Risk of upper gastrointestinal bleeding with oral bisphosphonates and non steroidal anti-inflammatory drugs: a case-control study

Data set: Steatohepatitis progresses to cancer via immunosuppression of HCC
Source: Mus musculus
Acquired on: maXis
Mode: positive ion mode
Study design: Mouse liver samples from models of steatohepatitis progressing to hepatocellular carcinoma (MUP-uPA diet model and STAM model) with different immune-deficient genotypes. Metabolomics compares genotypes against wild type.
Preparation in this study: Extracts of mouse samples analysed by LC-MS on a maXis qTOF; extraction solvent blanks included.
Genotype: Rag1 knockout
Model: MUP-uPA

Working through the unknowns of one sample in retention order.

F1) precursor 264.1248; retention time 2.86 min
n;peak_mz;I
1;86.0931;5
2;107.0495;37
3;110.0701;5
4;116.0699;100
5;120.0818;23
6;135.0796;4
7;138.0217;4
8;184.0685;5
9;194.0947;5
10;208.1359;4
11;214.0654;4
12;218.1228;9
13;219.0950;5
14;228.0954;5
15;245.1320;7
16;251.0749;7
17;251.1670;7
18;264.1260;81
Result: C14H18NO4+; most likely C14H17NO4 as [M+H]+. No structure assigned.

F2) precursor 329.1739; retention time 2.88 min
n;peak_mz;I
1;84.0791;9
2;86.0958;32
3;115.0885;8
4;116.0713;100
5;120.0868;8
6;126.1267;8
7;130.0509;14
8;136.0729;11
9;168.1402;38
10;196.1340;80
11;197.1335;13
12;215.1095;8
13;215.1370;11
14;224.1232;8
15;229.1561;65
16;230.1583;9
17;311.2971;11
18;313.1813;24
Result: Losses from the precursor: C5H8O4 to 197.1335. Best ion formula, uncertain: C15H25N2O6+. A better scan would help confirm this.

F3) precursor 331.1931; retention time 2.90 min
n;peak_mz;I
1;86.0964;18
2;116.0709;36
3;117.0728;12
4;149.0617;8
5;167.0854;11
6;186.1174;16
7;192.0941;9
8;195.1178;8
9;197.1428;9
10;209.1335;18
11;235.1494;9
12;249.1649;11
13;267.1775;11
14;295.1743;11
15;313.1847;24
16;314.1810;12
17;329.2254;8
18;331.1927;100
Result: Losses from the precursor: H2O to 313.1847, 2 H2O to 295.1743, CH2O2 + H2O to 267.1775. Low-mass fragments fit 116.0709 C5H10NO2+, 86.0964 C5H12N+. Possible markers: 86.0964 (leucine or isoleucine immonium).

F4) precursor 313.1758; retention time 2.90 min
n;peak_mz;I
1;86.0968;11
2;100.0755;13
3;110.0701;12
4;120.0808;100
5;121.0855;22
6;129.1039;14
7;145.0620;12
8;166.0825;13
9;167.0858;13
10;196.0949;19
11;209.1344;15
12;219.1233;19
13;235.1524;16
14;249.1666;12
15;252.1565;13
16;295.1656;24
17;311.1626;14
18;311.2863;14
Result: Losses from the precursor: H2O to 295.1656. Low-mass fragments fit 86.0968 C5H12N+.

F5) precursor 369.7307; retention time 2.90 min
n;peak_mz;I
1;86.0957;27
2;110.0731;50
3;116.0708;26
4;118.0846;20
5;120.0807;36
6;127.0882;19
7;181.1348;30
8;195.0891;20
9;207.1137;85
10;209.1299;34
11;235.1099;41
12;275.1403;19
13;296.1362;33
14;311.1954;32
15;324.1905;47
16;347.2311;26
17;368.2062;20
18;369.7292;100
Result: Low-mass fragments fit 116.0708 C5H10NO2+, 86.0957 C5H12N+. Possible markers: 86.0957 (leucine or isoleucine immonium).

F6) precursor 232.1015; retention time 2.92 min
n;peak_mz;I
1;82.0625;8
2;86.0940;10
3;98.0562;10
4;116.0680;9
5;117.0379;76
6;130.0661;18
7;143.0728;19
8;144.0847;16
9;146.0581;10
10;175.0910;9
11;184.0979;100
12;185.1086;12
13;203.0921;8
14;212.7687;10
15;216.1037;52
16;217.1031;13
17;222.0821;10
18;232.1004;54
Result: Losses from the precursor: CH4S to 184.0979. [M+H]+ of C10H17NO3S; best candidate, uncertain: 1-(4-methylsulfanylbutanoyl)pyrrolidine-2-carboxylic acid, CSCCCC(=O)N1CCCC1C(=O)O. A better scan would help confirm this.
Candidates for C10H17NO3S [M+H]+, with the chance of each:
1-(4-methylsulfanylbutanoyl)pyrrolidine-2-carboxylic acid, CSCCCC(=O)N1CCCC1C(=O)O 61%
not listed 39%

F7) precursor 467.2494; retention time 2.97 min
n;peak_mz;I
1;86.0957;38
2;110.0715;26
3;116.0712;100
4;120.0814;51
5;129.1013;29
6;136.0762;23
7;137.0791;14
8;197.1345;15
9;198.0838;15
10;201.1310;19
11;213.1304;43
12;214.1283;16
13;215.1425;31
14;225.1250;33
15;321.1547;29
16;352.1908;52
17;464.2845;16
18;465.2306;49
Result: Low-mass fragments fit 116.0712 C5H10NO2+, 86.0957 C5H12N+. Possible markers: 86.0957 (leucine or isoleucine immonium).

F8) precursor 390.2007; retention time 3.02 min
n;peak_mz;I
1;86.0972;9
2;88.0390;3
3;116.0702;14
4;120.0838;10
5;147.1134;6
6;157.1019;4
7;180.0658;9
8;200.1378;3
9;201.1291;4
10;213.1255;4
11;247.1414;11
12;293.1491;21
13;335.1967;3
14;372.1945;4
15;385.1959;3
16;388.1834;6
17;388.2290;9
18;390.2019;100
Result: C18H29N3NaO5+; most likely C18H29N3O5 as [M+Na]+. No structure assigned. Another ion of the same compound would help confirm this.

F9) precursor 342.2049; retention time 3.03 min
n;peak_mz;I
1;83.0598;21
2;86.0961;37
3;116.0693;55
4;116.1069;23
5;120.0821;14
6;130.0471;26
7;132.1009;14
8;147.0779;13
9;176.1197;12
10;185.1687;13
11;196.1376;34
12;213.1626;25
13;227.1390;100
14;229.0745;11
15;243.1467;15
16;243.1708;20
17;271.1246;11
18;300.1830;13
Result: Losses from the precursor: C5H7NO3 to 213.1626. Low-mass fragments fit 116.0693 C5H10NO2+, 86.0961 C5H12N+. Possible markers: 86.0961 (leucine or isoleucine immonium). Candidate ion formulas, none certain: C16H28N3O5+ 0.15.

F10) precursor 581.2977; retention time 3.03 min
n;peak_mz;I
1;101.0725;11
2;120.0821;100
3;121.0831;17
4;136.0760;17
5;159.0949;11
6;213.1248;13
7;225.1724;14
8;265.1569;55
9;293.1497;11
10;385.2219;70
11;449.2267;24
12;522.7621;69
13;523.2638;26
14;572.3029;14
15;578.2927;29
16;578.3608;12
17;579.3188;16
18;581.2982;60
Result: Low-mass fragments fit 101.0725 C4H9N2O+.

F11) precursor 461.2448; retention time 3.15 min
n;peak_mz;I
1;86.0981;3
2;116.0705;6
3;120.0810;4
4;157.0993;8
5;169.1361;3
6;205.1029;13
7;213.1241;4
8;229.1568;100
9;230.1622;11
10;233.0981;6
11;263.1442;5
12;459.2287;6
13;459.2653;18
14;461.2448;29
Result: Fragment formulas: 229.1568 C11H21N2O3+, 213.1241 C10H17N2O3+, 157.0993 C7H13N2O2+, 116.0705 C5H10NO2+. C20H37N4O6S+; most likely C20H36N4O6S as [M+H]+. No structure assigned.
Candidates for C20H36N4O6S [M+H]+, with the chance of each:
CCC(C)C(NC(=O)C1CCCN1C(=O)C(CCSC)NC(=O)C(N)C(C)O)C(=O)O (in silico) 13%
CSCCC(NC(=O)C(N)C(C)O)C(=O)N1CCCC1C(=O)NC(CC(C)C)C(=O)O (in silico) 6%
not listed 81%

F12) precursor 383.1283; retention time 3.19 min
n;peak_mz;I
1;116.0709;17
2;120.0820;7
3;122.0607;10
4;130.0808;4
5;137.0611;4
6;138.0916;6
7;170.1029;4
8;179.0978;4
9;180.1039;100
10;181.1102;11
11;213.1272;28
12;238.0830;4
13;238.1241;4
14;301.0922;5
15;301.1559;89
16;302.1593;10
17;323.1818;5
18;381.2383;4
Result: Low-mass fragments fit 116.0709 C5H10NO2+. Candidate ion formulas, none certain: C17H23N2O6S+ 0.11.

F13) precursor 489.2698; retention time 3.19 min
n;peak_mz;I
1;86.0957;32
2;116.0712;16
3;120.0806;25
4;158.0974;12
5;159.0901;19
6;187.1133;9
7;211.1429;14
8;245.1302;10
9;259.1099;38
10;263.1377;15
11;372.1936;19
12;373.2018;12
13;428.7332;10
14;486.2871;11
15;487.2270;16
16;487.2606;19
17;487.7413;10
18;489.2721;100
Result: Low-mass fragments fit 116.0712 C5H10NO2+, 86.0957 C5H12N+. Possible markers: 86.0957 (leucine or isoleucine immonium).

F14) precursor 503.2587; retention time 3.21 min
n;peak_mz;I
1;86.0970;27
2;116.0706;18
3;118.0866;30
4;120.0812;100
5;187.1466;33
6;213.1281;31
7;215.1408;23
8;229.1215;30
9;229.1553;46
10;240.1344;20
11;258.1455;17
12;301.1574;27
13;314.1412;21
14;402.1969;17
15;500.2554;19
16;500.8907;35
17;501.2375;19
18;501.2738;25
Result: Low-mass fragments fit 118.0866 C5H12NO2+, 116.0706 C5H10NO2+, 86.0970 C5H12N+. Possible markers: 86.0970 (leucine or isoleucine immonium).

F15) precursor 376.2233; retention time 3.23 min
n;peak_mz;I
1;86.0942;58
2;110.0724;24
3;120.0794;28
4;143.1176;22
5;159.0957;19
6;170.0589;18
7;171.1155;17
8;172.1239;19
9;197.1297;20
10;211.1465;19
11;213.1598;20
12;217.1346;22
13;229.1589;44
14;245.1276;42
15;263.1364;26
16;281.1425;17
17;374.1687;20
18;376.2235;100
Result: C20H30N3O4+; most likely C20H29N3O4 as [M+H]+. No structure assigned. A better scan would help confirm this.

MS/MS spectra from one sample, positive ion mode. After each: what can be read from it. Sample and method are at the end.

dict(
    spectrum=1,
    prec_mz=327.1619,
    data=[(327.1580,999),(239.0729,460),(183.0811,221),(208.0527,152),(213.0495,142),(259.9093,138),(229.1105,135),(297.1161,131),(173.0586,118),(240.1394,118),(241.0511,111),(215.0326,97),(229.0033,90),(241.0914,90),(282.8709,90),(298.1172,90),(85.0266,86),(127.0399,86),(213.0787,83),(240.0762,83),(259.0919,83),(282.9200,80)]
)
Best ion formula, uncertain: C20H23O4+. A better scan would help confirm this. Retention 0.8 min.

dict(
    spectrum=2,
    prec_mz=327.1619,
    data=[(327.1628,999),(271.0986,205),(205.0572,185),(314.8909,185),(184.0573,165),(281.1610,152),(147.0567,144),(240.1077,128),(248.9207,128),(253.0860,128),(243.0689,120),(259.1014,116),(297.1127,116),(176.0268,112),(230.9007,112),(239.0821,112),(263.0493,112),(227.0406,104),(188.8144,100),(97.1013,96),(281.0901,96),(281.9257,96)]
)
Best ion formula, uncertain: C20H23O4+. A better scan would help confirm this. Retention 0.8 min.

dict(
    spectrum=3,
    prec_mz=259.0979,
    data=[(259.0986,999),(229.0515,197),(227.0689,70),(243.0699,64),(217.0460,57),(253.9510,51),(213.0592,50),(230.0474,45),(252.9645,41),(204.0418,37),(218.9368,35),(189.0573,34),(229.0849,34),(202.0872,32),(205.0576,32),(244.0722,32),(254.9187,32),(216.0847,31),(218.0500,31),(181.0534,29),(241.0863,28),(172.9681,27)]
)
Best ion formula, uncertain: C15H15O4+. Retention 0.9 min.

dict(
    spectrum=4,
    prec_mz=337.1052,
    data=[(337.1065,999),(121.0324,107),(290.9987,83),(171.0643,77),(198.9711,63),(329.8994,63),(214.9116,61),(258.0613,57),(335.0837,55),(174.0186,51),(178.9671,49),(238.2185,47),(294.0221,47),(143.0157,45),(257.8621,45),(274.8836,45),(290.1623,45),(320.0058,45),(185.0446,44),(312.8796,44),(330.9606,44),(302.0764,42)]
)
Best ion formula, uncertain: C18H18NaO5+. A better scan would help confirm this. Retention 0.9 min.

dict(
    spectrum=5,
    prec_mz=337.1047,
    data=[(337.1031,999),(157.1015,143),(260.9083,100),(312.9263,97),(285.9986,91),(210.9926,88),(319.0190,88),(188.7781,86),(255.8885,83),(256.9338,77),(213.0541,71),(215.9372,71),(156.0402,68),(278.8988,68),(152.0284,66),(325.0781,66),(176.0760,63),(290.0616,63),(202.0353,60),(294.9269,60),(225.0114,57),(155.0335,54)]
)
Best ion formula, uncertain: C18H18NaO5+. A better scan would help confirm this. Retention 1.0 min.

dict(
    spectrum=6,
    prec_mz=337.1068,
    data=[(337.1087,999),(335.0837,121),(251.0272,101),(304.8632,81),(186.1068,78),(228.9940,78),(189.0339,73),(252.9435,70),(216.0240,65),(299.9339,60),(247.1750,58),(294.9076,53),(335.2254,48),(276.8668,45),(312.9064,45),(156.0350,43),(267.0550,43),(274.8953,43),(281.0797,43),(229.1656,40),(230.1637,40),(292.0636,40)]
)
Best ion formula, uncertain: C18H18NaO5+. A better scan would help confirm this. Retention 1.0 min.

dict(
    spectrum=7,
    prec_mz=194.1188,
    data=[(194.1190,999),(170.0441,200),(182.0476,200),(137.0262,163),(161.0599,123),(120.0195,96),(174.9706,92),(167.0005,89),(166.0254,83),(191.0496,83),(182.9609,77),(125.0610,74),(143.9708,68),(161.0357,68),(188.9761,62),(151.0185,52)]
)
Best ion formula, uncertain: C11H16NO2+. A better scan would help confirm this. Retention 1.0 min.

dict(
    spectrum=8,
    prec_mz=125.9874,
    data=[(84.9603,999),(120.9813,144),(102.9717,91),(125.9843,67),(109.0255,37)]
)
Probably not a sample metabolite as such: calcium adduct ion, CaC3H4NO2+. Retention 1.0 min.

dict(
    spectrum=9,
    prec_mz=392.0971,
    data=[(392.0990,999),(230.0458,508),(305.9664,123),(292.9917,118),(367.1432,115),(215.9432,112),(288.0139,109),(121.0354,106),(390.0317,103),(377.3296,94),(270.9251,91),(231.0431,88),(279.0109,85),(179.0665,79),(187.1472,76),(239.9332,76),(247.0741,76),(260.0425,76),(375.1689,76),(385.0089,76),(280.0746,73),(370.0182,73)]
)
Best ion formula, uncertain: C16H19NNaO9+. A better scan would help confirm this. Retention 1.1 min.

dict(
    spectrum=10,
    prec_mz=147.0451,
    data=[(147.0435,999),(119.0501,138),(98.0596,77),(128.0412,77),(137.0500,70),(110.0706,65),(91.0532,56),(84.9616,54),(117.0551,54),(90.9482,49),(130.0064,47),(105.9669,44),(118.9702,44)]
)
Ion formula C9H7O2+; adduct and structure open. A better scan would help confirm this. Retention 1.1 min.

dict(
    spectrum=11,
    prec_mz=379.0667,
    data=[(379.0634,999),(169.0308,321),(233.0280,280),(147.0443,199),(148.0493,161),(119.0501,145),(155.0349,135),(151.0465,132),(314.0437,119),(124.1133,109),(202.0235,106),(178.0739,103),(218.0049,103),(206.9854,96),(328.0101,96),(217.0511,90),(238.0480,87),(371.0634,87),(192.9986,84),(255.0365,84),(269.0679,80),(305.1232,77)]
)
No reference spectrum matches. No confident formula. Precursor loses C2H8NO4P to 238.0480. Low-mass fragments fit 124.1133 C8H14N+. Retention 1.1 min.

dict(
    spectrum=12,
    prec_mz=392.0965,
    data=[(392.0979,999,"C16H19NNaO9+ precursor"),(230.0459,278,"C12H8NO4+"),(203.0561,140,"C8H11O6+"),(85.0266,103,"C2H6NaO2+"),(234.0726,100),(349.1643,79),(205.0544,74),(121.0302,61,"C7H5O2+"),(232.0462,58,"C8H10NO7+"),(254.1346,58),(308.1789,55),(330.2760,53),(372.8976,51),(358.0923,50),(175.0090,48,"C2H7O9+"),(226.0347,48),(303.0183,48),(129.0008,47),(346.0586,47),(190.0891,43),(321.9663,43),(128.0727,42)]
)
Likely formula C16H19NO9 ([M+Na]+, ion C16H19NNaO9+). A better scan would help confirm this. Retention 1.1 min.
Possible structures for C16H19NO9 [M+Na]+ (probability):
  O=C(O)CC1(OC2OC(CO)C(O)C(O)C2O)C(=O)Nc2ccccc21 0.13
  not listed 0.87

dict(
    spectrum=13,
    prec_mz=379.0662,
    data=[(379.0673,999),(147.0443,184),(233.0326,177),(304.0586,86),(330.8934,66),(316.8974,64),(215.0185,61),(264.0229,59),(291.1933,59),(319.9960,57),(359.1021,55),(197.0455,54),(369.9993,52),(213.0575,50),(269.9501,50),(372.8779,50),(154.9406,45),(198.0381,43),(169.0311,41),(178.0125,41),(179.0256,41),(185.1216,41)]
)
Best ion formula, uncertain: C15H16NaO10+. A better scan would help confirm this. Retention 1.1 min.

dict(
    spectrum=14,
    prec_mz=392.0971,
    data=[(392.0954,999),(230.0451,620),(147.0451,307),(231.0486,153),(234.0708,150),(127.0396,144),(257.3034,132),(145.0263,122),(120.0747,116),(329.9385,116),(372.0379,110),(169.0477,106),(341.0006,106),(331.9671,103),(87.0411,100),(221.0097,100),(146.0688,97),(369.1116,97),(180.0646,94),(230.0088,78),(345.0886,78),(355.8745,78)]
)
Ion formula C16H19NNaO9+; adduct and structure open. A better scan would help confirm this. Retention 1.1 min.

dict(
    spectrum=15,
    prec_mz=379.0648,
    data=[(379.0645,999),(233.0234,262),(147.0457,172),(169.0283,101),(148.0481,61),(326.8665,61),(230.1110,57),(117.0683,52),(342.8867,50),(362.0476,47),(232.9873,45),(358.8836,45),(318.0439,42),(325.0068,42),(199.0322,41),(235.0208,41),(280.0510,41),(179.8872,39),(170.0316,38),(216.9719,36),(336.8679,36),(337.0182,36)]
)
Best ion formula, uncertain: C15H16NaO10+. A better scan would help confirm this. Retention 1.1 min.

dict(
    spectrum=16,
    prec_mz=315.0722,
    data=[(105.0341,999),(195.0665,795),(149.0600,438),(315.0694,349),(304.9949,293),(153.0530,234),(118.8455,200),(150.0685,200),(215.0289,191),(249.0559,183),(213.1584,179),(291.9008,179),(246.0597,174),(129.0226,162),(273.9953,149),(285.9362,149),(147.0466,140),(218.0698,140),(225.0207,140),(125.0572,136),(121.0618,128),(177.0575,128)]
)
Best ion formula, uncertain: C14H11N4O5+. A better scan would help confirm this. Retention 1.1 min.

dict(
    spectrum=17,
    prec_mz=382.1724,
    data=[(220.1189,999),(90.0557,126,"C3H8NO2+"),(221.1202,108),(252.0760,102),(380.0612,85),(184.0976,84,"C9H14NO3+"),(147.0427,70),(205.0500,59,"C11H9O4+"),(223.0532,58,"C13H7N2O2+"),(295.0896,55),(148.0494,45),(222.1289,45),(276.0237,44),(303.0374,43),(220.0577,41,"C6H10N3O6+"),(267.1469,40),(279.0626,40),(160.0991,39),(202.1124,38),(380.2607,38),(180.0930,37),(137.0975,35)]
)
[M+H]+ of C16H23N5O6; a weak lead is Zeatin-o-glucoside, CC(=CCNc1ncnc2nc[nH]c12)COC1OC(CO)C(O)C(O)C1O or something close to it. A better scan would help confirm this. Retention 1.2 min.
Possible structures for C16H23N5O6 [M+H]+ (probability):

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SUMMARYBackgroundGastrointestinal injuries including gastric ulcers have been reported with oral bisphosphonate therapy. However, the risk of the more serious upper gastrointestinal bleeding (UGB) especially in the community setting with these drugs remains unknown. Similarly, the risk of UGB among users of both bisphosphonates and non steroidal anti-inflammatory drugs (NSAIDs) in the community is also unknown.AimTo explore the risk of more serious UGB among users of bisphosphonates and the risk of UGB among users of both bisphosphonates and NSAIDs in the community.MethodsWe conducted a case-control study within a cohort of Quebec residents who had received a revascularization procedure from 1995 to 2004. Cohort members were followed up from the date of their first procedure until the earliest of: (1) study outcome, (2) date of death or (3) end of health care coverage. Cases were defined as those with the first diagnosis of a UGB. For each case, 20 controls were selected and matched to the cases by index date, age and cohort entry. Adjusted odds ratios for current use of bisphosphonates, NSAIDs and co-therapy of both drugs were computed.ResultsWithin the initial cohort, 3253 incident cases of UGBs and corresponding 65 060 matched controls were identified. The adjusted odds ratio (OR) for UGB by current users of bisphosphonates was 1.01 (95% CI, 0.72–1.43). Current NSAID use was associated with an increased risk of UGB OR = 1.75; 95% CI, 1.53–1.99. The OR for use of bisphosphonates and NSAIDs was elevated OR = 2.00; 95% CI, 1.12–3.57. This risk was still elevated for users of bisphosphonates and COX-2 inhibitors [OR = 2.38 (95% CI, 1.26–4.50)].ConclusionWe found no evidence of an increase in the risk of UGB among current users of bisphosphonates. The risk of combined NSAID and bisphosphonate therapy was increased, but this risk was not higher than the risk for NSAID users alone.Aliment Pharmacol Ther29, 1188–1192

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